6. In a container storage depot having a space for storage of cargo during awaiting transport, that improvement comprising a refrigerating system :capable of supplying cold gas, at least one cold gas supply duct in said storage space and connected to said refrigerating system and having at least one valved gas outlet therealong,

at least one cold gas return duct connected to said refrigerating system and having at least one valved gas inlet therealong, a flexible hose on said gas outlet and a flexible hose on said gas inlet, and at least one cargo storage container in said storage space, said container being of the type defined in combination with claim 1, whereby cold gas can be circulated through said container in said storage space and said container can be attached to said supply and return ducts when it is placed in the storage space and detached therefrom when it is removed from the storage space.

7. In a truck trailer having a chassis for storage of cargo during transport, that improvement comprising a refrigerating system capable of supplying cold gas, at least one cold gas supply duct on said chassis and connected to said refrigerating system and having at least one valved gas outlet therealong, at least one cold gas return duct connected to said refrigerating system and having at least one valved gas inlet therealong, a flexible hose on said gas outlet and a flexible hose on said gas inlet, and at least one cargo storage container on said chassis, said container being of the type defined in combination with claim 1, whereby cold gas can be circulated through said container on said chassis and said container can be attached to said supply and return ducts when it is placed on the chassis and detached therefrom when it is removed from the chassis.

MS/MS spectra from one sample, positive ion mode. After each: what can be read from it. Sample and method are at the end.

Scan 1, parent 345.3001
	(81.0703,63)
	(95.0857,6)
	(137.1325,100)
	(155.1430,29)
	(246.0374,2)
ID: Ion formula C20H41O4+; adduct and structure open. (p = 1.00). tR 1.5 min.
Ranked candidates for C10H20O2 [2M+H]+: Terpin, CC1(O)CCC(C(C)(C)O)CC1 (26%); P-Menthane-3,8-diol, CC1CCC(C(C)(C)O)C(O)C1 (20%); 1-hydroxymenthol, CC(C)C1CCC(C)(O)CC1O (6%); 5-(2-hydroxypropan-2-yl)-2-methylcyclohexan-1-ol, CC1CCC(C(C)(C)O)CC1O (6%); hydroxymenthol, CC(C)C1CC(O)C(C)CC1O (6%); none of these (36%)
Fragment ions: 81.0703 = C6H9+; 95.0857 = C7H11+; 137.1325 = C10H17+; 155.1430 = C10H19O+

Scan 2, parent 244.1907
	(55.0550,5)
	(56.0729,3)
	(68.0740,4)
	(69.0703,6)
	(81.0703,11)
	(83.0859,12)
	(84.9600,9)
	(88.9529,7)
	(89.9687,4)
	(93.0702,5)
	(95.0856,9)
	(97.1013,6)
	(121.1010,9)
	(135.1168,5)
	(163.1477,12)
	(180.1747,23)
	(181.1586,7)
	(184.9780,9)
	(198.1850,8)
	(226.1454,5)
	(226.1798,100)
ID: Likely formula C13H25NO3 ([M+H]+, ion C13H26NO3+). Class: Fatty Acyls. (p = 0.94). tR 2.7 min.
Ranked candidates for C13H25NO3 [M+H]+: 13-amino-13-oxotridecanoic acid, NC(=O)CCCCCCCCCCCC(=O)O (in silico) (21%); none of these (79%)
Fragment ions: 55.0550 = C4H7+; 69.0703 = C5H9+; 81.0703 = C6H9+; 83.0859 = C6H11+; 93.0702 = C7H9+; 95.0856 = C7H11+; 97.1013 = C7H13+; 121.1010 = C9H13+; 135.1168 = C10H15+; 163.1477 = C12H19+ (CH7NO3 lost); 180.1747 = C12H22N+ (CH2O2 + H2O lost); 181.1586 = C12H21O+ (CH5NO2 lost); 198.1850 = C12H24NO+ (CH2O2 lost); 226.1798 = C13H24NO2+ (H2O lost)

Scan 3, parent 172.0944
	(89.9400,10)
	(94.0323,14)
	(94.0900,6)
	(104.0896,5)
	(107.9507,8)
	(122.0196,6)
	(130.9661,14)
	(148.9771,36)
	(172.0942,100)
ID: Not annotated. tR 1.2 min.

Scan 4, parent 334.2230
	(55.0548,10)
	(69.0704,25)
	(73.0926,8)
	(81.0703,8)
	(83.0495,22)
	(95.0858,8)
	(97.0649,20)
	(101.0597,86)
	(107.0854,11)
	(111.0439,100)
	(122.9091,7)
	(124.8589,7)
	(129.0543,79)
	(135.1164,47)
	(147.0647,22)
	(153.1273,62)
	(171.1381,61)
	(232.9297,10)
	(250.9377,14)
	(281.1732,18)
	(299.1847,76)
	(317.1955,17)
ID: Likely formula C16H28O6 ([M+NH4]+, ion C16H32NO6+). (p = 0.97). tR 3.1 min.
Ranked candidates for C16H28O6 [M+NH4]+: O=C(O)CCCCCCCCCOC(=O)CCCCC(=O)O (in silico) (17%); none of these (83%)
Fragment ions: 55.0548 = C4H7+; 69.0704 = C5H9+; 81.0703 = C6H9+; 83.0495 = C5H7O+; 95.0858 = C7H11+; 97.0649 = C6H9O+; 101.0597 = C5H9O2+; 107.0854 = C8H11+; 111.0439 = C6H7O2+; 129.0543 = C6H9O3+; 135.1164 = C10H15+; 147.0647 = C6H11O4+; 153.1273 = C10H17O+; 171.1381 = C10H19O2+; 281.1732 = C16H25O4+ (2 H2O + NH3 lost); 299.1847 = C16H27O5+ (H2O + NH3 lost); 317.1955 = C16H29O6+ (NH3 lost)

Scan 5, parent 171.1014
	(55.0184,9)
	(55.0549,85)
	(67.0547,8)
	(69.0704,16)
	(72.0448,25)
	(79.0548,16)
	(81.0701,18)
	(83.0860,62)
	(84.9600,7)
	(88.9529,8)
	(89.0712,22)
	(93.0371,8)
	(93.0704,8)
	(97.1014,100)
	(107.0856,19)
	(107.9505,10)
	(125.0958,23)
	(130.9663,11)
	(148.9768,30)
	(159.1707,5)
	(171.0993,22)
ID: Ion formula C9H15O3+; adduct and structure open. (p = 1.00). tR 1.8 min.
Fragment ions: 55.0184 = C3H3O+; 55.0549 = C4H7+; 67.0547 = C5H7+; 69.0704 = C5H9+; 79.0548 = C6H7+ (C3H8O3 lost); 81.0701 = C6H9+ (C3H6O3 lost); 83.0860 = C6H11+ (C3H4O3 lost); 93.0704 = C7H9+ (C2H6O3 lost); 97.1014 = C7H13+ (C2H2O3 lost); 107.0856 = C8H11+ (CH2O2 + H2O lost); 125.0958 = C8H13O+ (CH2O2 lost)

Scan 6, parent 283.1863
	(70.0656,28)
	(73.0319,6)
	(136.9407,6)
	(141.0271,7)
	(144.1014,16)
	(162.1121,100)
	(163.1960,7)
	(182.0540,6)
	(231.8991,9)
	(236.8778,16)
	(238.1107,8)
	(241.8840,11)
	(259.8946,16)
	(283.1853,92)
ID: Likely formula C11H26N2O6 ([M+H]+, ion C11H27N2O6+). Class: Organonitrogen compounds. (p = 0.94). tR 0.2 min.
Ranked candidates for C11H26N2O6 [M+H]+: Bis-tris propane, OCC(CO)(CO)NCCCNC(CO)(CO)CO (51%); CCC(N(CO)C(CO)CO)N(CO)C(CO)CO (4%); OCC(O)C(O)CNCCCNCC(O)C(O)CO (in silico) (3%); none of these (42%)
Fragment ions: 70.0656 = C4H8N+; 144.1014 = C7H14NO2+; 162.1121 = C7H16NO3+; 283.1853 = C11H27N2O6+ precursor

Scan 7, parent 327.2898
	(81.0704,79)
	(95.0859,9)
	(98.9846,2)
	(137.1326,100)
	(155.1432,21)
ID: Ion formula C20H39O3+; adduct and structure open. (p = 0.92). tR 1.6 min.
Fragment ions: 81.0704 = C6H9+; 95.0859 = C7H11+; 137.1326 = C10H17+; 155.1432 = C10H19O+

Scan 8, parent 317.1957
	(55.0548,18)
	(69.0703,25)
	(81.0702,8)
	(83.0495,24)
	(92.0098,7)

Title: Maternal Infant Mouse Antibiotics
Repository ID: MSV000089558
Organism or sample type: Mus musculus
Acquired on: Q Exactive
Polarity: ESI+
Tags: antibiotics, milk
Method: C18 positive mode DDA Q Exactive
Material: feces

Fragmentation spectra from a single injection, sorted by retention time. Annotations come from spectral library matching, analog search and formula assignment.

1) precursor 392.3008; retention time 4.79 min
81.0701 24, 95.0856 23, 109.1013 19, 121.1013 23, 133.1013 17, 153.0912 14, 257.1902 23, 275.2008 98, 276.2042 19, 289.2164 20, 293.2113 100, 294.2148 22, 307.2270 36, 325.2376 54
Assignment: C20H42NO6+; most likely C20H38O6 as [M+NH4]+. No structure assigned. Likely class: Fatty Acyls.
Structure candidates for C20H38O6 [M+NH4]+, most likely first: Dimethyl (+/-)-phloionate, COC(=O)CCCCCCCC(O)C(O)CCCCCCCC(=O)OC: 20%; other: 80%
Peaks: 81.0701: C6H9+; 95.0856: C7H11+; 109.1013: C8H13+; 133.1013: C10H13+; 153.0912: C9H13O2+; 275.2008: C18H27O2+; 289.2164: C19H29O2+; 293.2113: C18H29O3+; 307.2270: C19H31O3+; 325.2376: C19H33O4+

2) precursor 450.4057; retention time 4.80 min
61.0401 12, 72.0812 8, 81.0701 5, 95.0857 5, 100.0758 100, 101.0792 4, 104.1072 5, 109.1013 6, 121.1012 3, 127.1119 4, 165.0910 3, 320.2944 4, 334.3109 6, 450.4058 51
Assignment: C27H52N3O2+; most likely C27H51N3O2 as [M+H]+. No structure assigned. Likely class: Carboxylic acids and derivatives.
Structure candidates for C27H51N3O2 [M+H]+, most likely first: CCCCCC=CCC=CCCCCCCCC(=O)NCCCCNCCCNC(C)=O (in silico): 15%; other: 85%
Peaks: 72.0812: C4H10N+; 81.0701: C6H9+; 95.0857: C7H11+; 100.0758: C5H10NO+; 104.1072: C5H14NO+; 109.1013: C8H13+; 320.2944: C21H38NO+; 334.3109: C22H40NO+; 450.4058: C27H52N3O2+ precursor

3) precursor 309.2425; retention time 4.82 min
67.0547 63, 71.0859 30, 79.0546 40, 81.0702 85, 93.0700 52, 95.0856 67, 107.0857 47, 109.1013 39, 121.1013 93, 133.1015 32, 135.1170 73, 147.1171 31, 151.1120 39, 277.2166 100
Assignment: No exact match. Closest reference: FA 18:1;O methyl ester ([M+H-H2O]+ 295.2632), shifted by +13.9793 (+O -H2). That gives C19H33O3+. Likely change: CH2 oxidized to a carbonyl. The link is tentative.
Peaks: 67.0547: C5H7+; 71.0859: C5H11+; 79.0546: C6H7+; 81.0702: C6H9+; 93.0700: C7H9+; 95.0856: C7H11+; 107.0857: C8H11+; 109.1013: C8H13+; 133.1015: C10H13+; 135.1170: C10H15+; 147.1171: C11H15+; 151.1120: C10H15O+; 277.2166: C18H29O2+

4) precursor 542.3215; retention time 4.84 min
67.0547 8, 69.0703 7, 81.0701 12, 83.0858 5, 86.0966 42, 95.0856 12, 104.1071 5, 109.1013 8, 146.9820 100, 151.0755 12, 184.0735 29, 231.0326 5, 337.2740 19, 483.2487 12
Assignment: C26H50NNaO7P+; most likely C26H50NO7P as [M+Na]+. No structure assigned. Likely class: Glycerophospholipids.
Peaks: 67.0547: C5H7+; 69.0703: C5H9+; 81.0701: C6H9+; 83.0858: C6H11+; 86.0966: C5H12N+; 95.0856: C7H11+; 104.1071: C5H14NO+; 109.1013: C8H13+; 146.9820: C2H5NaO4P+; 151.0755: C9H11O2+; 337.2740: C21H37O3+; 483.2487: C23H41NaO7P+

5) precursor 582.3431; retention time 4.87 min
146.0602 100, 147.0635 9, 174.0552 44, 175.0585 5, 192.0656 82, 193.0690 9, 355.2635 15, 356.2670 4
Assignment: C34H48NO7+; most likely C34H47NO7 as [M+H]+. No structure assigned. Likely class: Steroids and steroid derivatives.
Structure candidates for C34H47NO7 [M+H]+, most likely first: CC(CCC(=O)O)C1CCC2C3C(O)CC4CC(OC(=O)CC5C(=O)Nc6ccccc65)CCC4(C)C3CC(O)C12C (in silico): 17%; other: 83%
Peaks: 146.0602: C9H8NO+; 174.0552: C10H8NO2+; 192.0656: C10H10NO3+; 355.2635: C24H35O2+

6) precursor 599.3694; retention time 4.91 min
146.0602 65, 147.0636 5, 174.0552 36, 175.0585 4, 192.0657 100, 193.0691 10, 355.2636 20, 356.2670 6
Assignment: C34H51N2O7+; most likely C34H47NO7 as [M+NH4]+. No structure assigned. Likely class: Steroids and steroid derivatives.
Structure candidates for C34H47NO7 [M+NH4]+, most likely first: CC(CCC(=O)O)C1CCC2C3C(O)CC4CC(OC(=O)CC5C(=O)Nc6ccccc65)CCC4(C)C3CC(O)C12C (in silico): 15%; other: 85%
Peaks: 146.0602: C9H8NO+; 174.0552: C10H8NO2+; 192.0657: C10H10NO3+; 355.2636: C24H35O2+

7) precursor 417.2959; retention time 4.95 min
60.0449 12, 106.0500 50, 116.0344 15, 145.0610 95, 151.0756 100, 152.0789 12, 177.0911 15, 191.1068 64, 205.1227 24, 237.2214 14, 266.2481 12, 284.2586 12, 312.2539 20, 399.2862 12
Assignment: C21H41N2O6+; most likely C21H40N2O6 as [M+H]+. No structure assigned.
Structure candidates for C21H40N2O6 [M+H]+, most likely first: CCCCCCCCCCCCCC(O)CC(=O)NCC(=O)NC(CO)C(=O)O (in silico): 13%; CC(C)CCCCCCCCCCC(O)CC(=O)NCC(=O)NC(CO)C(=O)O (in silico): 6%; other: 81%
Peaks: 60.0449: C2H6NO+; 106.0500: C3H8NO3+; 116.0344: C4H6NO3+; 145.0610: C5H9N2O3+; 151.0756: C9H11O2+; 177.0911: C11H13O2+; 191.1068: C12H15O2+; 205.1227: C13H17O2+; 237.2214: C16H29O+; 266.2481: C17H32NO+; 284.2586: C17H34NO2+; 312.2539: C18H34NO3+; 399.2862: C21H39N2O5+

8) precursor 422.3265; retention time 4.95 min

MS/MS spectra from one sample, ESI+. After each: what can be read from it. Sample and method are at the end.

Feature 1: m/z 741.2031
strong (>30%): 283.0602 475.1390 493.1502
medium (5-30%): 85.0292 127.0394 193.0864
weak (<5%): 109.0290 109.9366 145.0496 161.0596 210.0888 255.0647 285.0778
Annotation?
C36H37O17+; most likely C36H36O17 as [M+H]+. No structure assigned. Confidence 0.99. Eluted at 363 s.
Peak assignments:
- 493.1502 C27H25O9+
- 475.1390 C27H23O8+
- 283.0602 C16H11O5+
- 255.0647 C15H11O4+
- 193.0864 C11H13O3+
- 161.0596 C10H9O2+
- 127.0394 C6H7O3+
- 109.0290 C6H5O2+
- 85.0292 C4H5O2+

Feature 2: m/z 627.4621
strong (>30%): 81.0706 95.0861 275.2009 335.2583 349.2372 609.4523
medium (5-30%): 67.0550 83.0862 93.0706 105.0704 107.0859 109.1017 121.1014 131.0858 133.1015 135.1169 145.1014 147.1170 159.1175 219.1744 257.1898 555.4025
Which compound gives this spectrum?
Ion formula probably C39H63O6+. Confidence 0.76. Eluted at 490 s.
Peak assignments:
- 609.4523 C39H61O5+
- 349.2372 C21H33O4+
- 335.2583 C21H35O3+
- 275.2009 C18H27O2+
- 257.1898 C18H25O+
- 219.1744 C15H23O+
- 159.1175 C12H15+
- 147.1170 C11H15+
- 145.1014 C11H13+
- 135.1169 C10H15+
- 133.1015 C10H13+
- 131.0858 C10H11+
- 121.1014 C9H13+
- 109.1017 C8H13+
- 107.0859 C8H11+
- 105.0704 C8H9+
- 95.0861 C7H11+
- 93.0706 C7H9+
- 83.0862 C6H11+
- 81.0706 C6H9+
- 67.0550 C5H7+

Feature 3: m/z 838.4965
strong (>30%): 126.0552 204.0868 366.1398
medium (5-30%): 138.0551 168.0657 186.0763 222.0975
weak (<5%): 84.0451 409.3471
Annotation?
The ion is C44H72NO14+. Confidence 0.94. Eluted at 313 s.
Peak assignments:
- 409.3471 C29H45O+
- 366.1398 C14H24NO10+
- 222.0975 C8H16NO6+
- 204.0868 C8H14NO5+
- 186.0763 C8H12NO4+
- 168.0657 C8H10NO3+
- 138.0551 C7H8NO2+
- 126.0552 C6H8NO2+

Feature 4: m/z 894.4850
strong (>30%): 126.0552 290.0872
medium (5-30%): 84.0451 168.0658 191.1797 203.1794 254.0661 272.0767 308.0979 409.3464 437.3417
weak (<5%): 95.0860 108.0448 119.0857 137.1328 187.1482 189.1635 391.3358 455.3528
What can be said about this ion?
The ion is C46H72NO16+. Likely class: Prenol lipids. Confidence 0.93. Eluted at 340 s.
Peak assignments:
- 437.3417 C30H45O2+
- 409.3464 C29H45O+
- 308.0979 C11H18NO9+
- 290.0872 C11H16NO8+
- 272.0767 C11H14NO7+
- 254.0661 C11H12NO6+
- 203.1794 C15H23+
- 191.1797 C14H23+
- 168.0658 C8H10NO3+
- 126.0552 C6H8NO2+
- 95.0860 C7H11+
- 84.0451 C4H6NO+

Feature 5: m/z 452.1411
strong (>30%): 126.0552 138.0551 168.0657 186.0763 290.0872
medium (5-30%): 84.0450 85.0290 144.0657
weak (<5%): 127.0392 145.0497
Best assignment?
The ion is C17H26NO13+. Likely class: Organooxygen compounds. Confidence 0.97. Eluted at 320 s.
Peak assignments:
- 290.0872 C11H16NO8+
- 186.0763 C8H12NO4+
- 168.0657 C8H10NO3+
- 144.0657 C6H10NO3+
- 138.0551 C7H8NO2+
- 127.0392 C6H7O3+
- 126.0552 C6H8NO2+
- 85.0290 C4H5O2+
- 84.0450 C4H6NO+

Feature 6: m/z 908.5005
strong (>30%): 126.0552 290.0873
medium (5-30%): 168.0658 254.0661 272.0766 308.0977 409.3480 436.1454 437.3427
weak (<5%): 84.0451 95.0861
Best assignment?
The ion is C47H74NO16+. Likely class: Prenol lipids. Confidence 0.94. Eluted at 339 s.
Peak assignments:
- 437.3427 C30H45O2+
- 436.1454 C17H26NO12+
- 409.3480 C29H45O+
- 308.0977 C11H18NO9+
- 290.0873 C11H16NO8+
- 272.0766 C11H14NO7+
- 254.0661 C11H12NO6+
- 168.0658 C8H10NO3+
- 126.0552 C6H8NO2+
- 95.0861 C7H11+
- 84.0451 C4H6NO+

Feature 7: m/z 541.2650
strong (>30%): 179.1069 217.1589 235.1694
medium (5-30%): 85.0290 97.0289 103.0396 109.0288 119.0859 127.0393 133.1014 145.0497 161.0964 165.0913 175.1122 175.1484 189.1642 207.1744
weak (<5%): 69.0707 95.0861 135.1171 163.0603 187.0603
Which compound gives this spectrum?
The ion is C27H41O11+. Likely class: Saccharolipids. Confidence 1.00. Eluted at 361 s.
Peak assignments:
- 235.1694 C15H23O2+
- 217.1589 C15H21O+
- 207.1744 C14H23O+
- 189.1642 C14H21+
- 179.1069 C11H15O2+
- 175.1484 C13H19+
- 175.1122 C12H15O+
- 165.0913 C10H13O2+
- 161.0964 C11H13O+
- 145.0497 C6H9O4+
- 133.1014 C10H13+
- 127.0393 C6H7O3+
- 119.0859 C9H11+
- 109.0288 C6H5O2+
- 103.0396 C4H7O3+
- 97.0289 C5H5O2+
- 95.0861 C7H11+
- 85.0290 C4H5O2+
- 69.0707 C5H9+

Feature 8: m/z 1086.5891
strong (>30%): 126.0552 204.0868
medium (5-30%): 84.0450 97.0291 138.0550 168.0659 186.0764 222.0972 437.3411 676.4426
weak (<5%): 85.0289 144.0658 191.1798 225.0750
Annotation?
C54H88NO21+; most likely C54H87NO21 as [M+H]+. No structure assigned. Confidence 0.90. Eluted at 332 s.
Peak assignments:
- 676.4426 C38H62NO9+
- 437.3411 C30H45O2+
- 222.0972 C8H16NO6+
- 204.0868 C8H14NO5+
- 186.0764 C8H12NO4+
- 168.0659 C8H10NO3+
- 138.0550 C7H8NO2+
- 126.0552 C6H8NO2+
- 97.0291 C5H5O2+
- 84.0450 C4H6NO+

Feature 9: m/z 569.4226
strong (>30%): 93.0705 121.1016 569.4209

-8. A container for use in storing and transporting cargos requiring refrigeration, comprising walls defining an enclosed space for the cargo, one of said walls having an inlet opening and an outlet opening therein, a hose coupling fixture having a passage therethrough disposed in each opening, and each coupling fixture having a groove in the surface defining the passage and extending parallel to the axis thereof for part of the axial length of said coupling fixture, and each coupling fixture further having a circumferential groove in the surface defining the passage and extending for only a part of the circumference of said surface whereby the end of an associated hose carrying refrigerated gas and having a radial projection thereon can be inserted into said passage and the projection will be guided along the groove and then around the circumferential groove for holding the end of the flexible hose in the coupling fixture.

9. A container as claimed in claim 8 in which said coupling fixture further has a damper hinged to the inside thereof within the container adapted to cover the passage in the fixture, said damper having a projection thereon adjacent the edge of the passage next to the hinged connection between the damper and the fixture, whereby the end of a hose inserted into said fixture will engage the projection and swing the damper open when the hose is inserted into the fixture.